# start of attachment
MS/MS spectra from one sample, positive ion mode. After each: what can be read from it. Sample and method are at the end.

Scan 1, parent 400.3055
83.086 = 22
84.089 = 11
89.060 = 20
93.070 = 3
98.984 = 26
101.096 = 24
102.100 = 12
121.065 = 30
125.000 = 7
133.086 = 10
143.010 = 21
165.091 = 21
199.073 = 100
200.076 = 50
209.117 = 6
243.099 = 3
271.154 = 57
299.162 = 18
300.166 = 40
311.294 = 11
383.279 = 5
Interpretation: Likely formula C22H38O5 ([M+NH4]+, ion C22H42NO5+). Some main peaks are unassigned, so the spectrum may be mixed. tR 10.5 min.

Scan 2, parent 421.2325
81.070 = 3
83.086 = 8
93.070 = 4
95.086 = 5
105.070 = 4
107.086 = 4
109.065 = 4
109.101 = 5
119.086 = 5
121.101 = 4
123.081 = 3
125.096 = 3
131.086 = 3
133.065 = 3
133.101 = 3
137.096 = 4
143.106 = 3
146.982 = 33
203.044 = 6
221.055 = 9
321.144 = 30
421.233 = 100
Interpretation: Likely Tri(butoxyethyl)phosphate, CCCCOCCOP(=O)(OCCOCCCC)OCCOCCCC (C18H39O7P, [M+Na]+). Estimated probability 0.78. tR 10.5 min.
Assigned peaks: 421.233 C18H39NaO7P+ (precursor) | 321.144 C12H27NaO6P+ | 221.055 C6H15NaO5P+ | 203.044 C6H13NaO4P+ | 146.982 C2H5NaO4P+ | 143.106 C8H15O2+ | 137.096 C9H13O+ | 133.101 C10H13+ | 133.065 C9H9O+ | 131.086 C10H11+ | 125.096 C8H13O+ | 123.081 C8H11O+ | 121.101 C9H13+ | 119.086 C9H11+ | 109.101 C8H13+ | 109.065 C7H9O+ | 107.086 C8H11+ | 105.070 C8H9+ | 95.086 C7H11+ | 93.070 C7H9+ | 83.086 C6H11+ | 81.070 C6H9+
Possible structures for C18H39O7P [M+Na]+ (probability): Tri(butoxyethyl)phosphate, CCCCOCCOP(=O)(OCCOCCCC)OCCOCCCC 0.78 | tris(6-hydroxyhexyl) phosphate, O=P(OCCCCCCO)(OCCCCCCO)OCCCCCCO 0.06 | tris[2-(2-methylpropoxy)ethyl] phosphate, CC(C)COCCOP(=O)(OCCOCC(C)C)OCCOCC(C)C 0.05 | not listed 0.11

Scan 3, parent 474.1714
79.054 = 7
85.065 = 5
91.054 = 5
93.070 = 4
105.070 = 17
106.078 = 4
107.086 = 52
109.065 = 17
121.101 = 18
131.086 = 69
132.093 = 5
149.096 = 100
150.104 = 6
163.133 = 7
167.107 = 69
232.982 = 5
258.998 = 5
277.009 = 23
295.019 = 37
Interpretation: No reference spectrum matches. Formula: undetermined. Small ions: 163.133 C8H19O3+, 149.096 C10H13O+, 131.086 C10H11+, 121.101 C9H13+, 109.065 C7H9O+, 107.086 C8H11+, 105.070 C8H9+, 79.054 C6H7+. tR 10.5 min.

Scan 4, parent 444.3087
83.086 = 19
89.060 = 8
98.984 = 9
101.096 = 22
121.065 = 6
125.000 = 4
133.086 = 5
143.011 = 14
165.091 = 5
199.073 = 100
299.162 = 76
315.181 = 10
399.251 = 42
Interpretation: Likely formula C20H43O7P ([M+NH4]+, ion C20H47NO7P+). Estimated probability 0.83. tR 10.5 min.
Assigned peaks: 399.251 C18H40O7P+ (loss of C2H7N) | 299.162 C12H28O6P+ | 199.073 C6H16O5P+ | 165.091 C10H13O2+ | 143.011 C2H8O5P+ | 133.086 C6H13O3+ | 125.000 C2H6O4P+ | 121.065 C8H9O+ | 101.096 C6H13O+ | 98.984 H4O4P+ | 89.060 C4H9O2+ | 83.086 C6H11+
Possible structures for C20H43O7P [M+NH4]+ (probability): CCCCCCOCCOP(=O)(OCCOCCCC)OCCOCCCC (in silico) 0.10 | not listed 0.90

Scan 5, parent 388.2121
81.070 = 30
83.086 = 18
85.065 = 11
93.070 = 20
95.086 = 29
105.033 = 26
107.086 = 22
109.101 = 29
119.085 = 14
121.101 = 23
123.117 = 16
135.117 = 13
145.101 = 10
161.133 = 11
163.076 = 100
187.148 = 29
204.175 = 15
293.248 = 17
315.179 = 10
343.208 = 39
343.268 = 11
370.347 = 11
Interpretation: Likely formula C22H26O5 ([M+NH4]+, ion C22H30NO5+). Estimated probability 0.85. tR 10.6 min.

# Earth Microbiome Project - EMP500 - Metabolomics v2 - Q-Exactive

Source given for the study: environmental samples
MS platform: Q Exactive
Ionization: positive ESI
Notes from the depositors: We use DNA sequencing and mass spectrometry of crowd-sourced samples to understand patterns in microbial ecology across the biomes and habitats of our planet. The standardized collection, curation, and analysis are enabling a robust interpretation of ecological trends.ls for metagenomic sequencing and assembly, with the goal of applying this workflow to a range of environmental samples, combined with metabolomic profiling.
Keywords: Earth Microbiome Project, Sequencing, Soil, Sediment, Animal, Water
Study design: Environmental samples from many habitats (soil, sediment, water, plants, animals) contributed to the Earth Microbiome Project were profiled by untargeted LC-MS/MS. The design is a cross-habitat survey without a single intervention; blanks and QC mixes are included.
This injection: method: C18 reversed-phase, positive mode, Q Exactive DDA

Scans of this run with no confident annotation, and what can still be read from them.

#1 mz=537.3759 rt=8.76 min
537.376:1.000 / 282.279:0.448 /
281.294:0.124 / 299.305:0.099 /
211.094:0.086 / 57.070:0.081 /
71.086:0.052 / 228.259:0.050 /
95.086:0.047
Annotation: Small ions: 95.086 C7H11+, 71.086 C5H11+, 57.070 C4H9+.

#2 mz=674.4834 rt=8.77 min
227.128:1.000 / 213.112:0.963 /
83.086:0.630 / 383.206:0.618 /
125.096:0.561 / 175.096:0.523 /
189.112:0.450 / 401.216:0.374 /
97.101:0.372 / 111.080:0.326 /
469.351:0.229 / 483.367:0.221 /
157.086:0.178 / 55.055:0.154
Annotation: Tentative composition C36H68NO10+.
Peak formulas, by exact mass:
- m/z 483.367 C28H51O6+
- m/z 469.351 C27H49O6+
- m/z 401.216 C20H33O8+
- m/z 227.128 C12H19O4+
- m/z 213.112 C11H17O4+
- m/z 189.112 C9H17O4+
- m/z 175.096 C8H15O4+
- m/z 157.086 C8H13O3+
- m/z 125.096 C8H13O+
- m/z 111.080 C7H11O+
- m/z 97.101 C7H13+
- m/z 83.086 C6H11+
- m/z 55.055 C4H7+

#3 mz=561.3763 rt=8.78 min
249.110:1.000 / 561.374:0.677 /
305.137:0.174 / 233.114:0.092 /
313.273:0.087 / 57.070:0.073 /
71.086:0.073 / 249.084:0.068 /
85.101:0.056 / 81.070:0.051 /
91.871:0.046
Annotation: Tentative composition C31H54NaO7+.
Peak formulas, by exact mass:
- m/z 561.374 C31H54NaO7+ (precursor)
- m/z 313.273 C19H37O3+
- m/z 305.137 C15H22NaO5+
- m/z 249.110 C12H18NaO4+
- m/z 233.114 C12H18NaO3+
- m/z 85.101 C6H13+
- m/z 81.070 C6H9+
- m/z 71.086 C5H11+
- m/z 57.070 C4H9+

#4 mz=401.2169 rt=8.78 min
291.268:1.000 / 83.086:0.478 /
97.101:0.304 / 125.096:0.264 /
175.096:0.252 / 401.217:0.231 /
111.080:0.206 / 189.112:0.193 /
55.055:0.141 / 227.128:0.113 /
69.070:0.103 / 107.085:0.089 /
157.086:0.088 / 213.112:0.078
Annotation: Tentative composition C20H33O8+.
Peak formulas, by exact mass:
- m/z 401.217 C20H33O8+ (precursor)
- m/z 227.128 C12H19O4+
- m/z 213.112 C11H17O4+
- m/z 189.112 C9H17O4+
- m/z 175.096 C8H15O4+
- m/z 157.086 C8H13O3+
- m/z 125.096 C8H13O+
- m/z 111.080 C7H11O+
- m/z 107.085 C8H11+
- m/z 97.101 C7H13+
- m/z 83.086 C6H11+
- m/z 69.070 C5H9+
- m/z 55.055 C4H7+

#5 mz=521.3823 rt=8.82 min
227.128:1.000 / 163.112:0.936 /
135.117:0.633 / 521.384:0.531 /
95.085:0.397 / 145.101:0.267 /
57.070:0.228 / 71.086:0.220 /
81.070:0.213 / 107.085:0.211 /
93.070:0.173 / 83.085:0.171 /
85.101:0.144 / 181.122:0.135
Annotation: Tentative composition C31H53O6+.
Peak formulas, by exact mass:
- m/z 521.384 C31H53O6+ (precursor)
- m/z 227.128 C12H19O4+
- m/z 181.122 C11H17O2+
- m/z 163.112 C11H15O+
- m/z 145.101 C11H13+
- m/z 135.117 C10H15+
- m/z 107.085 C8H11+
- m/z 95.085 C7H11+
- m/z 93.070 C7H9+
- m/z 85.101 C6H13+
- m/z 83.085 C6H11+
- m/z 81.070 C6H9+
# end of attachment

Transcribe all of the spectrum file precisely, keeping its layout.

MS/MS spectra from one sample, positive ion mode. After each: what can be read from it. Sample and method are at the end.

Scan 1, parent 400.3055
83.086 = 22
84.089 = 11
89.060 = 20
93.070 = 3
98.984 = 26
101.096 = 24
102.100 = 12
121.065 = 30
125.000 = 7
133.086 = 10
143.010 = 21
165.091 = 21
199.073 = 100
200.076 = 50
209.117 = 6
243.099 = 3
271.154 = 57
299.162 = 18
300.166 = 40
311.294 = 11
383.279 = 5
Interpretation: Likely formula C22H38O5 ([M+NH4]+, ion C22H42NO5+). Some main peaks are unassigned, so the spectrum may be mixed. tR 10.5 min.

Scan 2, parent 421.2325
81.070 = 3
83.086 = 8
93.070 = 4
95.086 = 5
105.070 = 4
107.086 = 4
109.065 = 4
109.101 = 5
119.086 = 5
121.101 = 4
123.081 = 3
125.096 = 3
131.086 = 3
133.065 = 3
133.101 = 3
137.096 = 4
143.106 = 3
146.982 = 33
203.044 = 6
221.055 = 9
321.144 = 30
421.233 = 100
Interpretation: Likely Tri(butoxyethyl)phosphate, CCCCOCCOP(=O)(OCCOCCCC)OCCOCCCC (C18H39O7P, [M+Na]+). Estimated probability 0.78. tR 10.5 min.
Assigned peaks: 421.233 C18H39NaO7P+ (precursor) | 321.144 C12H27NaO6P+ | 221.055 C6H15NaO5P+ | 203.044 C6H13NaO4P+ | 146.982 C2H5NaO4P+ | 143.106 C8H15O2+ | 137.096 C9H13O+ | 133.101 C10H13+ | 133.065 C9H9O+ | 131.086 C10H11+ | 125.096 C8H13O+ | 123.081 C8H11O+ | 121.101 C9H13+ | 119.086 C9H11+ | 109.101 C8H13+ | 109.065 C7H9O+ | 107.086 C8H11+ | 105.070 C8H9+ | 95.086 C7H11+ | 93.070 C7H9+ | 83.086 C6H11+ | 81.070 C6H9+
Possible structures for C18H39O7P [M+Na]+ (probability): Tri(butoxyethyl)phosphate, CCCCOCCOP(=O)(OCCOCCCC)OCCOCCCC 0.78 | tris(6-hydroxyhexyl) phosphate, O=P(OCCCCCCO)(OCCCCCCO)OCCCCCCO 0.06 | tris[2-(2-methylpropoxy)ethyl] phosphate, CC(C)COCCOP(=O)(OCCOCC(C)C)OCCOCC(C)C 0.05 | not listed 0.11

Scan 3, parent 474.1714
79.054 = 7
85.065 = 5
91.054 = 5
93.070 = 4
105.070 = 17
106.078 = 4
107.086 = 52
109.065 = 17
121.101 = 18
131.086 = 69
132.093 = 5
149.096 = 100
150.104 = 6
163.133 = 7
167.107 = 69
232.982 = 5
258.998 = 5
277.009 = 23
295.019 = 37
Interpretation: No reference spectrum matches. Formula: undetermined. Small ions: 163.133 C8H19O3+, 149.096 C10H13O+, 131.086 C10H11+, 121.101 C9H13+, 109.065 C7H9O+, 107.086 C8H11+, 105.070 C8H9+, 79.054 C6H7+. tR 10.5 min.

Scan 4, parent 444.3087
83.086 = 19
89.060 = 8
98.984 = 9
101.096 = 22
121.065 = 6
125.000 = 4
133.086 = 5
143.011 = 14
165.091 = 5
199.073 = 100
299.162 = 76
315.181 = 10
399.251 = 42
Interpretation: Likely formula C20H43O7P ([M+NH4]+, ion C20H47NO7P+). Estimated probability 0.83. tR 10.5 min.
Assigned peaks: 399.251 C18H40O7P+ (loss of C2H7N) | 299.162 C12H28O6P+ | 199.073 C6H16O5P+ | 165.091 C10H13O2+ | 143.011 C2H8O5P+ | 133.086 C6H13O3+ | 125.000 C2H6O4P+ | 121.065 C8H9O+ | 101.096 C6H13O+ | 98.984 H4O4P+ | 89.060 C4H9O2+ | 83.086 C6H11+
Possible structures for C20H43O7P [M+NH4]+ (probability): CCCCCCOCCOP(=O)(OCCOCCCC)OCCOCCCC (in silico) 0.10 | not listed 0.90

Scan 5, parent 388.2121
81.070 = 30
83.086 = 18
85.065 = 11
93.070 = 20
95.086 = 29
105.033 = 26
107.086 = 22
109.101 = 29
119.085 = 14
121.101 = 23
123.117 = 16
135.117 = 13
145.101 = 10
161.133 = 11
163.076 = 100
187.148 = 29
204.175 = 15
293.248 = 17
315.179 = 10
343.208 = 39
343.268 = 11
370.347 = 11
Interpretation: Likely formula C22H26O5 ([M+NH4]+, ion C22H30NO5+). Estimated probability 0.85. tR 10.6 min.

# Earth Microbiome Project - EMP500 - Metabolomics v2 - Q-Exactive

Source given for the study: environmental samples
MS platform: Q Exactive
Ionization: positive ESI
Notes from the depositors: We use DNA sequencing and mass spectrometry of crowd-sourced samples to understand patterns in microbial ecology across the biomes and habitats of our planet. The standardized collection, curation, and analysis are enabling a robust interpretation of ecological trends.ls for metagenomic sequencing and assembly, with the goal of applying this workflow to a range of environmental samples, combined with metabolomic profiling.
Keywords: Earth Microbiome Project, Sequencing, Soil, Sediment, Animal, Water
Study design: Environmental samples from many habitats (soil, sediment, water, plants, animals) contributed to the Earth Microbiome Project were profiled by untargeted LC-MS/MS. The design is a cross-habitat survey without a single intervention; blanks and QC mixes are included.
This injection: method: C18 reversed-phase, positive mode, Q Exactive DDA

Scans of this run with no confident annotation, and what can still be read from them.

#1 mz=537.3759 rt=8.76 min
537.376:1.000 / 282.279:0.448 /
281.294:0.124 / 299.305:0.099 /
211.094:0.086 / 57.070:0.081 /
71.086:0.052 / 228.259:0.050 /
95.086:0.047
Annotation: Small ions: 95.086 C7H11+, 71.086 C5H11+, 57.070 C4H9+.

#2 mz=674.4834 rt=8.77 min
227.128:1.000 / 213.112:0.963 /
83.086:0.630 / 383.206:0.618 /
125.096:0.561 / 175.096:0.523 /
189.112:0.450 / 401.216:0.374 /
97.101:0.372 / 111.080:0.326 /
469.351:0.229 / 483.367:0.221 /
157.086:0.178 / 55.055:0.154
Annotation: Tentative composition C36H68NO10+.
Peak formulas, by exact mass:
- m/z 483.367 C28H51O6+
- m/z 469.351 C27H49O6+
- m/z 401.216 C20H33O8+
- m/z 227.128 C12H19O4+
- m/z 213.112 C11H17O4+
- m/z 189.112 C9H17O4+
- m/z 175.096 C8H15O4+
- m/z 157.086 C8H13O3+
- m/z 125.096 C8H13O+
- m/z 111.080 C7H11O+
- m/z 97.101 C7H13+
- m/z 83.086 C6H11+
- m/z 55.055 C4H7+

#3 mz=561.3763 rt=8.78 min
249.110:1.000 / 561.374:0.677 /
305.137:0.174 / 233.114:0.092 /
313.273:0.087 / 57.070:0.073 /
71.086:0.073 / 249.084:0.068 /
85.101:0.056 / 81.070:0.051 /
91.871:0.046
Annotation: Tentative composition C31H54NaO7+.
Peak formulas, by exact mass:
- m/z 561.374 C31H54NaO7+ (precursor)
- m/z 313.273 C19H37O3+
- m/z 305.137 C15H22NaO5+
- m/z 249.110 C12H18NaO4+
- m/z 233.114 C12H18NaO3+
- m/z 85.101 C6H13+
- m/z 81.070 C6H9+
- m/z 71.086 C5H11+
- m/z 57.070 C4H9+

#4 mz=401.2169 rt=8.78 min
291.268:1.000 / 83.086:0.478 /
97.101:0.304 / 125.096:0.264 /
175.096:0.252 / 401.217:0.231 /
111.080:0.206 / 189.112:0.193 /
55.055:0.141 / 227.128:0.113 /
69.070:0.103 / 107.085:0.089 /
157.086:0.088 / 213.112:0.078
Annotation: Tentative composition C20H33O8+.
Peak formulas, by exact mass:
- m/z 401.217 C20H33O8+ (precursor)
- m/z 227.128 C12H19O4+
- m/z 213.112 C11H17O4+
- m/z 189.112 C9H17O4+
- m/z 175.096 C8H15O4+
- m/z 157.086 C8H13O3+
- m/z 125.096 C8H13O+
- m/z 111.080 C7H11O+
- m/z 107.085 C8H11+
- m/z 97.101 C7H13+
- m/z 83.086 C6H11+
- m/z 69.070 C5H9+
- m/z 55.055 C4H7+

#5 mz=521.3823 rt=8.82 min
227.128:1.000 / 163.112:0.936 /
135.117:0.633 / 521.384:0.531 /
95.085:0.397 / 145.101:0.267 /
57.070:0.228 / 71.086:0.220 /
81.070:0.213 / 107.085:0.211 /
93.070:0.173 / 83.085:0.171 /
85.101:0.144 / 181.122:0.135
Annotation: Tentative composition C31H53O6+.
Peak formulas, by exact mass:
- m/z 521.384 C31H53O6+ (precursor)
- m/z 227.128 C12H19O4+
- m/z 181.122 C11H17O2+
- m/z 163.112 C11H15O+
- m/z 145.101 C11H13+
- m/z 135.117 C10H15+
- m/z 107.085 C8H11+
- m/z 95.085 C7H11+
- m/z 93.070 C7H9+
- m/z 85.101 C6H13+
- m/z 83.085 C6H11+
- m/z 81.070 C6H9+